When I was a boy growing up in the small Pacific coast fishing and logging town of Astoria, the federal and state agencies responsible for overseeing the rivers, wildlife, and trees were a part of daily life. The agents and rangers were part of our community; not a day went by that you didn’t bump […]
Recently I’ve become dissatisfied with my knowledge of trees. I’m not entirely certain what has caused these feelings at this point in my life – I just find myself looking at a tree and becoming irritated with myself if I can’t identify it.
Therefore I’ve begun a course of study in the trees in my local area; an activity made much easier than it otherwise would be thanks to the superb book Trees to Know in Oregon by Ed Jensen as published by Oregon State University Press Extension Service.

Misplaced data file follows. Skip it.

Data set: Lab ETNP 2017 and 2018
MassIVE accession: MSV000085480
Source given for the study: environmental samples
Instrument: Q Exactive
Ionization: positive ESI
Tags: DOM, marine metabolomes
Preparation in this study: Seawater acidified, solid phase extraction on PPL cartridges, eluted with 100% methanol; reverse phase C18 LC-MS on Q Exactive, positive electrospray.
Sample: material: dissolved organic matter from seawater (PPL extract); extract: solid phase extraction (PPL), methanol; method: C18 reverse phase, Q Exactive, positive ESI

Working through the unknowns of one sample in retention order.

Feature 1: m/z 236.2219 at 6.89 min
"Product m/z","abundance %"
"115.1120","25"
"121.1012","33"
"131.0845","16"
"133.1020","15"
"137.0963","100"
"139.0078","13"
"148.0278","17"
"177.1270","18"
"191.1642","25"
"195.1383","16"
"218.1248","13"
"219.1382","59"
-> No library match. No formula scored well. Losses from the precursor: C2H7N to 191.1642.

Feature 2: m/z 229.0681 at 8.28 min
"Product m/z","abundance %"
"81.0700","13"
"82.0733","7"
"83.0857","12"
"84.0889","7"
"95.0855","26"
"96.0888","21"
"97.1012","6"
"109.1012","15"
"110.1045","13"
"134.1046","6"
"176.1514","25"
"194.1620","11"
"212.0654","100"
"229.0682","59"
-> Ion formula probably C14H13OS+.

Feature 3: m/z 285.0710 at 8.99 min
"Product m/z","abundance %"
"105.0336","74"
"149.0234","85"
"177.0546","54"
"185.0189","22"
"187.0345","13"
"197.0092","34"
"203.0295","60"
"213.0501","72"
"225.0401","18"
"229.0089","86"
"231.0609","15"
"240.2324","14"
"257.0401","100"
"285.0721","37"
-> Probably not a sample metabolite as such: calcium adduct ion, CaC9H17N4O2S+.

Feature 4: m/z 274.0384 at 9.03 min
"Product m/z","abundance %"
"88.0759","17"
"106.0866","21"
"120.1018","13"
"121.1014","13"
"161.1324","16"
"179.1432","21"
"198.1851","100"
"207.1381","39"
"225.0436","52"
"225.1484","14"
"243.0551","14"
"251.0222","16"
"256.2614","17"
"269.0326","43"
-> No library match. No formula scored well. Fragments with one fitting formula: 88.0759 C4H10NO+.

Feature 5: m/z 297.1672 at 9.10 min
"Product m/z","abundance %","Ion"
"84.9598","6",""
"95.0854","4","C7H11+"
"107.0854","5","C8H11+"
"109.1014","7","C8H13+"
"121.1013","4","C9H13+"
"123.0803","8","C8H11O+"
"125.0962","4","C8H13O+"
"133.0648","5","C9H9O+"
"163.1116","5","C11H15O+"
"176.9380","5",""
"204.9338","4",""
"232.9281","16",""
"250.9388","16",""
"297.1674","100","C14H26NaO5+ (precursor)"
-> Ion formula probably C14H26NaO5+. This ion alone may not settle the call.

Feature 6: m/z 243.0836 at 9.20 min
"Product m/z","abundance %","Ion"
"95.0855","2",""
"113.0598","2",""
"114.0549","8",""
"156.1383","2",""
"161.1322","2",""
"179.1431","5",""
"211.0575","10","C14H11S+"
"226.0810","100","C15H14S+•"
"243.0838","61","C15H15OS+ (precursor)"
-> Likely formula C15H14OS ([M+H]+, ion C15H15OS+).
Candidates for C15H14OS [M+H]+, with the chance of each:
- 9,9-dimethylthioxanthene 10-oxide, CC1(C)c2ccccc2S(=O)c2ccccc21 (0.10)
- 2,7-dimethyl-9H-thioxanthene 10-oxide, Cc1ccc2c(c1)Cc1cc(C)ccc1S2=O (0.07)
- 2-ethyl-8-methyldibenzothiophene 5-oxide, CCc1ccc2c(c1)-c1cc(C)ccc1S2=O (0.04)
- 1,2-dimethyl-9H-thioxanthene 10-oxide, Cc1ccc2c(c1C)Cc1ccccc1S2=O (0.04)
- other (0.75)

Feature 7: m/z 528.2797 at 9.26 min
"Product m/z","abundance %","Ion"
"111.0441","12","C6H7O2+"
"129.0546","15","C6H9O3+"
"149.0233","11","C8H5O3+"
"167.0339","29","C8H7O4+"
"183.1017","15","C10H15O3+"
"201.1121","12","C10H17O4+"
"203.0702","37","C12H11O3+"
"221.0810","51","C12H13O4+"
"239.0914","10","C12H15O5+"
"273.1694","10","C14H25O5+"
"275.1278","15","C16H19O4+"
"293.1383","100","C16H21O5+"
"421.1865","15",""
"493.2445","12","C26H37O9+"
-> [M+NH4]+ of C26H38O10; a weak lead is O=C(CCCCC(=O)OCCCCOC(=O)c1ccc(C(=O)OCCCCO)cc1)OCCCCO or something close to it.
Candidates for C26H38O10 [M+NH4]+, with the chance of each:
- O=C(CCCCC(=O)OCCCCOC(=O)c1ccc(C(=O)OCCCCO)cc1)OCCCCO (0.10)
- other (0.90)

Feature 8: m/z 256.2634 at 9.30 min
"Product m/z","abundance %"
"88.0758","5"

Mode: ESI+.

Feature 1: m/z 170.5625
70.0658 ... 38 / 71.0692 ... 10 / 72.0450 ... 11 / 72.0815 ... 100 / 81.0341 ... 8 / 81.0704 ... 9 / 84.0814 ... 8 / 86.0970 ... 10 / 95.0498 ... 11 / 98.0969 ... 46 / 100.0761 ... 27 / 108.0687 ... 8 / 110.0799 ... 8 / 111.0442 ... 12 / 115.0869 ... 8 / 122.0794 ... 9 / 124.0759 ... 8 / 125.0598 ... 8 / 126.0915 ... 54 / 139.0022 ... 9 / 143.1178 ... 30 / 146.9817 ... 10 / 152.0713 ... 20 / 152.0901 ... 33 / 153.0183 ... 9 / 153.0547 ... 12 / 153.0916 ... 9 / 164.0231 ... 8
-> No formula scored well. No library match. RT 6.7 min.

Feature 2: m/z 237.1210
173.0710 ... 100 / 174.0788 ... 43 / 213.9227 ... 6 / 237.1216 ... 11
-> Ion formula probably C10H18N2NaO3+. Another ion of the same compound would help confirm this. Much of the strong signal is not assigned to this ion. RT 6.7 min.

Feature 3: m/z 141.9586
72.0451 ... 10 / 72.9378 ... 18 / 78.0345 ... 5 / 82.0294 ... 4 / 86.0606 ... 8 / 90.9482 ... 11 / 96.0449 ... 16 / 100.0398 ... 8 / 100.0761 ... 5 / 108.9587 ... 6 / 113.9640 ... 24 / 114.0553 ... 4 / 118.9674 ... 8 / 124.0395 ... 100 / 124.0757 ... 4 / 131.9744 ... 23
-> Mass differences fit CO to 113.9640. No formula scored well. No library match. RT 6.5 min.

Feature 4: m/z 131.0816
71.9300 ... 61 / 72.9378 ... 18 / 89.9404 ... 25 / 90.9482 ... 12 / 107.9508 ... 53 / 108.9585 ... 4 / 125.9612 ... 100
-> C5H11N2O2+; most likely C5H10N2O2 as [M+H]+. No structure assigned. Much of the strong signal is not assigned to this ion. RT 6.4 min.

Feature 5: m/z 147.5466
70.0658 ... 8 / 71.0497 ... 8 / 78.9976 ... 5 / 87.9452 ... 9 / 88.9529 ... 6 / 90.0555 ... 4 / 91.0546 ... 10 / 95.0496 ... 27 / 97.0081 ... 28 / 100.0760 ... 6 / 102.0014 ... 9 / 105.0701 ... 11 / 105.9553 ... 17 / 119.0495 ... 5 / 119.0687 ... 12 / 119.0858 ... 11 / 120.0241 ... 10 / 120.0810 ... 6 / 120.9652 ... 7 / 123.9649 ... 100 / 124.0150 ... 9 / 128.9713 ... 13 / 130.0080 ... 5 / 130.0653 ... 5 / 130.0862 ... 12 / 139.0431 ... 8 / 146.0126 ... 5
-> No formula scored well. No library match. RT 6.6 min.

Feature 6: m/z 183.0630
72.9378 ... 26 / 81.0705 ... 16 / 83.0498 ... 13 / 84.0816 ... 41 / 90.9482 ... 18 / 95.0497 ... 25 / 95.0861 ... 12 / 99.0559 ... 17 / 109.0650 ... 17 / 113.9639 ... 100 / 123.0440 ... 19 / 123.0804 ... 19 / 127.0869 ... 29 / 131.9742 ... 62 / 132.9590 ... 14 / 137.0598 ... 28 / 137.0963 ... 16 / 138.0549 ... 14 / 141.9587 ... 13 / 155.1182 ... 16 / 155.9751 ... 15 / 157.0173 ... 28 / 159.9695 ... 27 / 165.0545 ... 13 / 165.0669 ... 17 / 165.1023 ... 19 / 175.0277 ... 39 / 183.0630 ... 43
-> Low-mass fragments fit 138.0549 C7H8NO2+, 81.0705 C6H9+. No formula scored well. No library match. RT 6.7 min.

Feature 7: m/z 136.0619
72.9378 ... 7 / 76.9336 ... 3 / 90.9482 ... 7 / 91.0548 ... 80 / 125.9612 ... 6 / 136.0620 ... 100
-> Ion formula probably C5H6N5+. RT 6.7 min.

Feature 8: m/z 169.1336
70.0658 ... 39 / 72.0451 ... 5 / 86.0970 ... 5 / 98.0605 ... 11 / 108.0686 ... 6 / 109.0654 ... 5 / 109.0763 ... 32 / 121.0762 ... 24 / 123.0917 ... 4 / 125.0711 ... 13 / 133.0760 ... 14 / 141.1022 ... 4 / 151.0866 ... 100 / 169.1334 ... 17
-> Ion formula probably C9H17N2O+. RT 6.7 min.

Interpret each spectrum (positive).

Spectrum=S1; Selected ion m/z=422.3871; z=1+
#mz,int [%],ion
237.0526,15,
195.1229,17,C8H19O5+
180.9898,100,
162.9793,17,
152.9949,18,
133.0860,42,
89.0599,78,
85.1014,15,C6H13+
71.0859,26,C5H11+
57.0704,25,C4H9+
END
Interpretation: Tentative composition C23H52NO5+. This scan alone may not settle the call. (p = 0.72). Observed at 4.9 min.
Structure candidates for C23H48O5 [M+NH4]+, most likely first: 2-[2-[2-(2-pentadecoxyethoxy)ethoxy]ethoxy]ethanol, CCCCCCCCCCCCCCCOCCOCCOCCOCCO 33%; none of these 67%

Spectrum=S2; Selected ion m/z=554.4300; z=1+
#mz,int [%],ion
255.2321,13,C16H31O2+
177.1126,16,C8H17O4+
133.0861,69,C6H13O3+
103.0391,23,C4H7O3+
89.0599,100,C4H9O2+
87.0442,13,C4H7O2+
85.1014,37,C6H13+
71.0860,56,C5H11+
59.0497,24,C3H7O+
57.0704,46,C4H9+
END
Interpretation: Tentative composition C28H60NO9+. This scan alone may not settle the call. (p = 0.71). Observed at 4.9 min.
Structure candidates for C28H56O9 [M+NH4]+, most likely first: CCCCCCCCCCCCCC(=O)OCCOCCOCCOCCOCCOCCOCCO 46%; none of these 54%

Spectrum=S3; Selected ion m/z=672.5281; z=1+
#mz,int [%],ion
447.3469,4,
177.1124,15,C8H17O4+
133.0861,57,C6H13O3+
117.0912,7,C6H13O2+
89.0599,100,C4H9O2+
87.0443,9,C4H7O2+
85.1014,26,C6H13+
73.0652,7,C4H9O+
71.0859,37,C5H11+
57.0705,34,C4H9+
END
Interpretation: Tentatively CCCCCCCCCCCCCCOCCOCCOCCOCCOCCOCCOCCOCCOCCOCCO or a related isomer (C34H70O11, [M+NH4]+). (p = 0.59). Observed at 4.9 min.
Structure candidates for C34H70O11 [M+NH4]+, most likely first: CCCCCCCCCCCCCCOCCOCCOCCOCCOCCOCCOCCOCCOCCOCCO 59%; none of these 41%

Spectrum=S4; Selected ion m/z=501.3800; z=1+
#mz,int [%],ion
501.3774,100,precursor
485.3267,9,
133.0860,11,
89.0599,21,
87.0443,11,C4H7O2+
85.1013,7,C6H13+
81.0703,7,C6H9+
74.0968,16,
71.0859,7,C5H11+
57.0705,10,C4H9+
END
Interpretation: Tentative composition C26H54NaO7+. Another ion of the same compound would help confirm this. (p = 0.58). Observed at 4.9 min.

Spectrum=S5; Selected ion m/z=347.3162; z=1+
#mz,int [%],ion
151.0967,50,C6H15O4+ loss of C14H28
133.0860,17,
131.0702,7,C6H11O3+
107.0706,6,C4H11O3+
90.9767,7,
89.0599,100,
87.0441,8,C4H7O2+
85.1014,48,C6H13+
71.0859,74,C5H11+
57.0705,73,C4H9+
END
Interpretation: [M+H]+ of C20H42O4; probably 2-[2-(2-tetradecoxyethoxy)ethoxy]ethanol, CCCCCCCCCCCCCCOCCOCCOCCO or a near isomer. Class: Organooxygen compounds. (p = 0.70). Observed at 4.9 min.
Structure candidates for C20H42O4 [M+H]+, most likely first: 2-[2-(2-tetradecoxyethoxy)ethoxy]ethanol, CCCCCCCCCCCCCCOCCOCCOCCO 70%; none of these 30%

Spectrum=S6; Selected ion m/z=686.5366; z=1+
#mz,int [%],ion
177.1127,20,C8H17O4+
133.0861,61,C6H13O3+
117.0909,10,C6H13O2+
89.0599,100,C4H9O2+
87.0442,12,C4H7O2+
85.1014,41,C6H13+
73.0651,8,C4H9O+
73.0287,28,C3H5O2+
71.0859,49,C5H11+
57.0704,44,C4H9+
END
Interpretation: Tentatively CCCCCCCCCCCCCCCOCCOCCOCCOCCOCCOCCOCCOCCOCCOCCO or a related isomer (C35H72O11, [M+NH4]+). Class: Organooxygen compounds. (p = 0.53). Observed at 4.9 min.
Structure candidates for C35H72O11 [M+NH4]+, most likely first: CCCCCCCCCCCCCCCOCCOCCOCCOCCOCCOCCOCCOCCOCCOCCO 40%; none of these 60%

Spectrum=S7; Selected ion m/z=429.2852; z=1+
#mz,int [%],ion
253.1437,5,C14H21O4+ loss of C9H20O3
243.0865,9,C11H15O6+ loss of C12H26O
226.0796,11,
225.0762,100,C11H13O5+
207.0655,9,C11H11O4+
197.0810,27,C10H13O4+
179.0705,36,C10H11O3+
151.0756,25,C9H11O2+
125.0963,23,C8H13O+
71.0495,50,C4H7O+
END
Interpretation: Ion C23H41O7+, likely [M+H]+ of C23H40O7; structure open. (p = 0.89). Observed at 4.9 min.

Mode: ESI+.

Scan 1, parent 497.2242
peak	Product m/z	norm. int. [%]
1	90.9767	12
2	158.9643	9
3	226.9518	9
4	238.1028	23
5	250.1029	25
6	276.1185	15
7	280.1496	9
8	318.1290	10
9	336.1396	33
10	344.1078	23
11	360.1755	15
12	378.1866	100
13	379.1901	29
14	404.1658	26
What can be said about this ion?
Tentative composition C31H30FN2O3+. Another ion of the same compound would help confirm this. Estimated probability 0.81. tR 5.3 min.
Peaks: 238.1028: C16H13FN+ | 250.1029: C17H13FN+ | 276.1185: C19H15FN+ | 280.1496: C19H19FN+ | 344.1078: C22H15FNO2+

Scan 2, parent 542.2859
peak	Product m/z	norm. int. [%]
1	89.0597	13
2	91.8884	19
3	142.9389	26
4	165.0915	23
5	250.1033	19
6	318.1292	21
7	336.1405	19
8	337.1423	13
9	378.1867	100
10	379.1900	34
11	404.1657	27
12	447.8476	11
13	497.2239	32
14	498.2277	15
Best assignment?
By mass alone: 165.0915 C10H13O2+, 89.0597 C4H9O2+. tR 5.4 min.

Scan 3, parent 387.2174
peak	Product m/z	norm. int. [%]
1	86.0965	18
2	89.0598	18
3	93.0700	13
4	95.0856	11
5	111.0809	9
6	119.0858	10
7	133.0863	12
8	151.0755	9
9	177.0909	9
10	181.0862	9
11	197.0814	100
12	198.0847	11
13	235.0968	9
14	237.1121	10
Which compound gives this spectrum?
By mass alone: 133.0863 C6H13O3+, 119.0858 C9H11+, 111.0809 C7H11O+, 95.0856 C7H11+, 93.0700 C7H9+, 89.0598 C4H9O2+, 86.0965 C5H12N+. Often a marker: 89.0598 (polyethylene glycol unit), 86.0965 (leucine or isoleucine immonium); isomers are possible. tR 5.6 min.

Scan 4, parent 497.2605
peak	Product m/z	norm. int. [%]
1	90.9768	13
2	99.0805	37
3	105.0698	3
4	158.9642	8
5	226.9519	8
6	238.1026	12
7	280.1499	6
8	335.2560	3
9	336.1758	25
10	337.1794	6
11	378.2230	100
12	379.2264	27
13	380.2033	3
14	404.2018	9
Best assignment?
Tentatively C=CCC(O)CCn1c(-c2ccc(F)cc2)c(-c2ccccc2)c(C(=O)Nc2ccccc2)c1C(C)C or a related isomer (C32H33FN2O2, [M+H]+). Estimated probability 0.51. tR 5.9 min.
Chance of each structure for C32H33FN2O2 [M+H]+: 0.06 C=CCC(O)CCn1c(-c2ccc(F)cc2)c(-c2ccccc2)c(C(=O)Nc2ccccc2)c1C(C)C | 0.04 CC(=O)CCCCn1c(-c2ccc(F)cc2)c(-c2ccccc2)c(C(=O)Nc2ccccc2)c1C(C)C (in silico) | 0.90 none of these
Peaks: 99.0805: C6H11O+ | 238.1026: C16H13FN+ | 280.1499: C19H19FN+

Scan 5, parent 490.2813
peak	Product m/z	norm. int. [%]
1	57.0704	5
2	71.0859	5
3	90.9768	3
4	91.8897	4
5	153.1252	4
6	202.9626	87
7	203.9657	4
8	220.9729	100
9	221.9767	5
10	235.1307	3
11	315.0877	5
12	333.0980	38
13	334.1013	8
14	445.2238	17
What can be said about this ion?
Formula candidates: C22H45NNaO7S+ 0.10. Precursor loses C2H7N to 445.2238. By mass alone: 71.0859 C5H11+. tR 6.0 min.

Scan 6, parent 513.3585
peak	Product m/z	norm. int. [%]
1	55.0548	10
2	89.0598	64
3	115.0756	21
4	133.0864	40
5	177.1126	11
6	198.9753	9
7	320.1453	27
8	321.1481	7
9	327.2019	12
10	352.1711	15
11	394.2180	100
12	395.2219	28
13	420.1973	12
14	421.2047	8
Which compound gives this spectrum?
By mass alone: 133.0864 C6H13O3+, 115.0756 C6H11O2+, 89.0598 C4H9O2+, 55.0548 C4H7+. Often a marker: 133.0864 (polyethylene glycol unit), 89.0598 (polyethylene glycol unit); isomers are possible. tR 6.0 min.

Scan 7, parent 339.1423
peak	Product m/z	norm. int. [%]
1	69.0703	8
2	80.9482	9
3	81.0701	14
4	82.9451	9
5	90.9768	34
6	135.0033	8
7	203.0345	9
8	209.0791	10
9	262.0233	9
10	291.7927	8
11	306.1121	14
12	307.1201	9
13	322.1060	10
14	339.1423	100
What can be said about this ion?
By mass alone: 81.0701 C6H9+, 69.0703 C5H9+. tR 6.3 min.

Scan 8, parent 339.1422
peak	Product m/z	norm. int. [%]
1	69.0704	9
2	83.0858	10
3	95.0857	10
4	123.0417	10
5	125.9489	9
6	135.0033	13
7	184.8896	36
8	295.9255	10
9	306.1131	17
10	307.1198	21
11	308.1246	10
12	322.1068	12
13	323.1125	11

Growing up in the Pacific Northwest, the activities of the U.S. Forest Service were not just the doings of some far off bureaucrats in Washington D.C.; they were the stuff of daily conversation around the restaurants and coffee shops of the hundreds of small towns populated by people who drew their existence from the vast tracts of forests that blanket the region.
When one is a reviewer of books, each trip to the post office is a potential path to discovery. For example, just the other day a package arrived containing a new book from Oregon State University Press: A Hunger for High Country; One Woman’s Journey to the Wild in Yellowstone Country by Susan Marsh.